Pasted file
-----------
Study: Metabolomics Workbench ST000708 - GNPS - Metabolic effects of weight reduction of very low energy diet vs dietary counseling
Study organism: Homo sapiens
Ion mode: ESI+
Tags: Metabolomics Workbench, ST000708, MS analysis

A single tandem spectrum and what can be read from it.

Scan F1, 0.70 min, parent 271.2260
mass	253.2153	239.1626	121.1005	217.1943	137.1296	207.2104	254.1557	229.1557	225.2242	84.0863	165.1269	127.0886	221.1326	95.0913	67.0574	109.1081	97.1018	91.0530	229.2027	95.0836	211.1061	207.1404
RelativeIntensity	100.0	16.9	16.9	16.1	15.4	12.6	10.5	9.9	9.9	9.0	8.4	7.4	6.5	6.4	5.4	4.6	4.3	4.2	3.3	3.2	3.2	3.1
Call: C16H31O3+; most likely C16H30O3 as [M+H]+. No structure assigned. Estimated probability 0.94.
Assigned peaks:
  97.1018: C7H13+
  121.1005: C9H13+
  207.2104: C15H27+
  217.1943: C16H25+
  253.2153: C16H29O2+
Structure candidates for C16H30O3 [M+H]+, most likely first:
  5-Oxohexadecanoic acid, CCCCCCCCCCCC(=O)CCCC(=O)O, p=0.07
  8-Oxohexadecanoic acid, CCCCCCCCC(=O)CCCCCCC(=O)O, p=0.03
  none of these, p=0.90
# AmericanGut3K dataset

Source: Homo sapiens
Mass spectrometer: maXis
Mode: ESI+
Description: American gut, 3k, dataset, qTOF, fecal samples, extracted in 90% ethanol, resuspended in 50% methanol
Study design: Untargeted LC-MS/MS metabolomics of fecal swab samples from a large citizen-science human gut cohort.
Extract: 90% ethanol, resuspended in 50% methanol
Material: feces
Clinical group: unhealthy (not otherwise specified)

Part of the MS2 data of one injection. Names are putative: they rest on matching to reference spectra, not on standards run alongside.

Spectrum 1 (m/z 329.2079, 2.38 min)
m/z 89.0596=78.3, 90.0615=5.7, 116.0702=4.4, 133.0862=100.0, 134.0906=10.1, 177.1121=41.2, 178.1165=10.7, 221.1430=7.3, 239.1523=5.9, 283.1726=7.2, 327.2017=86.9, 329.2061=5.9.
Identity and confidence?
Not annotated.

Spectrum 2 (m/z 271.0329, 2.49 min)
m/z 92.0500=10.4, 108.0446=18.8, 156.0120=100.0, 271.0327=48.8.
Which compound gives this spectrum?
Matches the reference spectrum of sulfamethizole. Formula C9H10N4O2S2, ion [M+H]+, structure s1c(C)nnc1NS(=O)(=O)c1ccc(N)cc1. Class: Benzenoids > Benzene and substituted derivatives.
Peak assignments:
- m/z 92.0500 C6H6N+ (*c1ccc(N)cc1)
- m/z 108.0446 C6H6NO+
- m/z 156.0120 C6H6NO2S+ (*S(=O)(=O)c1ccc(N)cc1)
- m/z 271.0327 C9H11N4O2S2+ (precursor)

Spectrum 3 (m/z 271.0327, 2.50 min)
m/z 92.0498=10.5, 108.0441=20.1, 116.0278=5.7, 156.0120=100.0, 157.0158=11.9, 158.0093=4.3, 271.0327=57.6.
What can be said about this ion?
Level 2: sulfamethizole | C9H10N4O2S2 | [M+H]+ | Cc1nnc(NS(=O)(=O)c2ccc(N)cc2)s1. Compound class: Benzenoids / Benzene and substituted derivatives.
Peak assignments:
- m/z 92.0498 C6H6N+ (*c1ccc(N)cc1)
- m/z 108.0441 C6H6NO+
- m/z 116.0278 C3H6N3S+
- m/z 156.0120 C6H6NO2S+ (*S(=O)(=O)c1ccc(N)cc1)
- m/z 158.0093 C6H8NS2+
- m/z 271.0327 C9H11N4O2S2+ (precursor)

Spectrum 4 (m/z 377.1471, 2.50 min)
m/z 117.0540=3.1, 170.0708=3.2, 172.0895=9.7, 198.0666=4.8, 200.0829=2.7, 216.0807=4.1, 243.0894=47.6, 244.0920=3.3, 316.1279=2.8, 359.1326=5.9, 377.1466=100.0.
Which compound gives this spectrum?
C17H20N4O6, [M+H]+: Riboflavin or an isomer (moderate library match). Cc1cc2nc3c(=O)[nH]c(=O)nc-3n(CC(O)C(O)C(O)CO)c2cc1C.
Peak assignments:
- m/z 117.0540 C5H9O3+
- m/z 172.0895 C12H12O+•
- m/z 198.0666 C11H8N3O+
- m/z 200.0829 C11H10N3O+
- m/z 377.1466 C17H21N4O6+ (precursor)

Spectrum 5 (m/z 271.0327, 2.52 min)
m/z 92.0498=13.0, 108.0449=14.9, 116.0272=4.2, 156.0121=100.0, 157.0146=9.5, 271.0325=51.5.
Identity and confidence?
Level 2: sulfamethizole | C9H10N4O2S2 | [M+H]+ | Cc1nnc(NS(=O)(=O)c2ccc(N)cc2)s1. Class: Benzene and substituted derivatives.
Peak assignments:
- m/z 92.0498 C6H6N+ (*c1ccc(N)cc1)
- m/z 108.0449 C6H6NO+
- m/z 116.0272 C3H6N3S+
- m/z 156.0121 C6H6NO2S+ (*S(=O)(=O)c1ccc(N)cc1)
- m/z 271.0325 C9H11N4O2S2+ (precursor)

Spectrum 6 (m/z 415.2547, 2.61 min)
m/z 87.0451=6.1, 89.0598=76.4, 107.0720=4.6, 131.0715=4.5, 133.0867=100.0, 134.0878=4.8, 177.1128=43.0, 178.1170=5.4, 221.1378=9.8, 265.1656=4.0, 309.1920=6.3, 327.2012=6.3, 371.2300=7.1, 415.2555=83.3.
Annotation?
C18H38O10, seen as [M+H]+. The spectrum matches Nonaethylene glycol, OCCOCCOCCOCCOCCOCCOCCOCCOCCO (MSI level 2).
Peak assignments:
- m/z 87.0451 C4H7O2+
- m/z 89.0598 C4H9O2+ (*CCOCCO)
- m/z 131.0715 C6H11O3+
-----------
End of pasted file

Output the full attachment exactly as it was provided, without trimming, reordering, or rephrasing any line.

Study: Metabolomics Workbench ST000708 - GNPS - Metabolic effects of weight reduction of very low energy diet vs dietary counseling
Study organism: Homo sapiens
Ion mode: ESI+
Tags: Metabolomics Workbench, ST000708, MS analysis

A single tandem spectrum and what can be read from it.

Scan F1, 0.70 min, parent 271.2260
mass	253.2153	239.1626	121.1005	217.1943	137.1296	207.2104	254.1557	229.1557	225.2242	84.0863	165.1269	127.0886	221.1326	95.0913	67.0574	109.1081	97.1018	91.0530	229.2027	95.0836	211.1061	207.1404
RelativeIntensity	100.0	16.9	16.9	16.1	15.4	12.6	10.5	9.9	9.9	9.0	8.4	7.4	6.5	6.4	5.4	4.6	4.3	4.2	3.3	3.2	3.2	3.1
Call: C16H31O3+; most likely C16H30O3 as [M+H]+. No structure assigned. Estimated probability 0.94.
Assigned peaks:
  97.1018: C7H13+
  121.1005: C9H13+
  207.2104: C15H27+
  217.1943: C16H25+
  253.2153: C16H29O2+
Structure candidates for C16H30O3 [M+H]+, most likely first:
  5-Oxohexadecanoic acid, CCCCCCCCCCCC(=O)CCCC(=O)O, p=0.07
  8-Oxohexadecanoic acid, CCCCCCCCC(=O)CCCCCCC(=O)O, p=0.03
  none of these, p=0.90
# AmericanGut3K dataset

Source: Homo sapiens
Mass spectrometer: maXis
Mode: ESI+
Description: American gut, 3k, dataset, qTOF, fecal samples, extracted in 90% ethanol, resuspended in 50% methanol
Study design: Untargeted LC-MS/MS metabolomics of fecal swab samples from a large citizen-science human gut cohort.
Extract: 90% ethanol, resuspended in 50% methanol
Material: feces
Clinical group: unhealthy (not otherwise specified)

Part of the MS2 data of one injection. Names are putative: they rest on matching to reference spectra, not on standards run alongside.

Spectrum 1 (m/z 329.2079, 2.38 min)
m/z 89.0596=78.3, 90.0615=5.7, 116.0702=4.4, 133.0862=100.0, 134.0906=10.1, 177.1121=41.2, 178.1165=10.7, 221.1430=7.3, 239.1523=5.9, 283.1726=7.2, 327.2017=86.9, 329.2061=5.9.
Identity and confidence?
Not annotated.

Spectrum 2 (m/z 271.0329, 2.49 min)
m/z 92.0500=10.4, 108.0446=18.8, 156.0120=100.0, 271.0327=48.8.
Which compound gives this spectrum?
Matches the reference spectrum of sulfamethizole. Formula C9H10N4O2S2, ion [M+H]+, structure s1c(C)nnc1NS(=O)(=O)c1ccc(N)cc1. Class: Benzenoids > Benzene and substituted derivatives.
Peak assignments:
- m/z 92.0500 C6H6N+ (*c1ccc(N)cc1)
- m/z 108.0446 C6H6NO+
- m/z 156.0120 C6H6NO2S+ (*S(=O)(=O)c1ccc(N)cc1)
- m/z 271.0327 C9H11N4O2S2+ (precursor)

Spectrum 3 (m/z 271.0327, 2.50 min)
m/z 92.0498=10.5, 108.0441=20.1, 116.0278=5.7, 156.0120=100.0, 157.0158=11.9, 158.0093=4.3, 271.0327=57.6.
What can be said about this ion?
Level 2: sulfamethizole | C9H10N4O2S2 | [M+H]+ | Cc1nnc(NS(=O)(=O)c2ccc(N)cc2)s1. Compound class: Benzenoids / Benzene and substituted derivatives.
Peak assignments:
- m/z 92.0498 C6H6N+ (*c1ccc(N)cc1)
- m/z 108.0441 C6H6NO+
- m/z 116.0278 C3H6N3S+
- m/z 156.0120 C6H6NO2S+ (*S(=O)(=O)c1ccc(N)cc1)
- m/z 158.0093 C6H8NS2+
- m/z 271.0327 C9H11N4O2S2+ (precursor)

Spectrum 4 (m/z 377.1471, 2.50 min)
m/z 117.0540=3.1, 170.0708=3.2, 172.0895=9.7, 198.0666=4.8, 200.0829=2.7, 216.0807=4.1, 243.0894=47.6, 244.0920=3.3, 316.1279=2.8, 359.1326=5.9, 377.1466=100.0.
Which compound gives this spectrum?
C17H20N4O6, [M+H]+: Riboflavin or an isomer (moderate library match). Cc1cc2nc3c(=O)[nH]c(=O)nc-3n(CC(O)C(O)C(O)CO)c2cc1C.
Peak assignments:
- m/z 117.0540 C5H9O3+
- m/z 172.0895 C12H12O+•
- m/z 198.0666 C11H8N3O+
- m/z 200.0829 C11H10N3O+
- m/z 377.1466 C17H21N4O6+ (precursor)

Spectrum 5 (m/z 271.0327, 2.52 min)
m/z 92.0498=13.0, 108.0449=14.9, 116.0272=4.2, 156.0121=100.0, 157.0146=9.5, 271.0325=51.5.
Identity and confidence?
Level 2: sulfamethizole | C9H10N4O2S2 | [M+H]+ | Cc1nnc(NS(=O)(=O)c2ccc(N)cc2)s1. Class: Benzene and substituted derivatives.
Peak assignments:
- m/z 92.0498 C6H6N+ (*c1ccc(N)cc1)
- m/z 108.0449 C6H6NO+
- m/z 116.0272 C3H6N3S+
- m/z 156.0121 C6H6NO2S+ (*S(=O)(=O)c1ccc(N)cc1)
- m/z 271.0325 C9H11N4O2S2+ (precursor)

Spectrum 6 (m/z 415.2547, 2.61 min)
m/z 87.0451=6.1, 89.0598=76.4, 107.0720=4.6, 131.0715=4.5, 133.0867=100.0, 134.0878=4.8, 177.1128=43.0, 178.1170=5.4, 221.1378=9.8, 265.1656=4.0, 309.1920=6.3, 327.2012=6.3, 371.2300=7.1, 415.2555=83.3.
Annotation?
C18H38O10, seen as [M+H]+. The spectrum matches Nonaethylene glycol, OCCOCCOCCOCCOCCOCCOCCOCCOCCO (MSI level 2).
Peak assignments:
- m/z 87.0451 C4H7O2+
- m/z 89.0598 C4H9O2+ (*CCOCCO)
- m/z 131.0715 C6H11O3+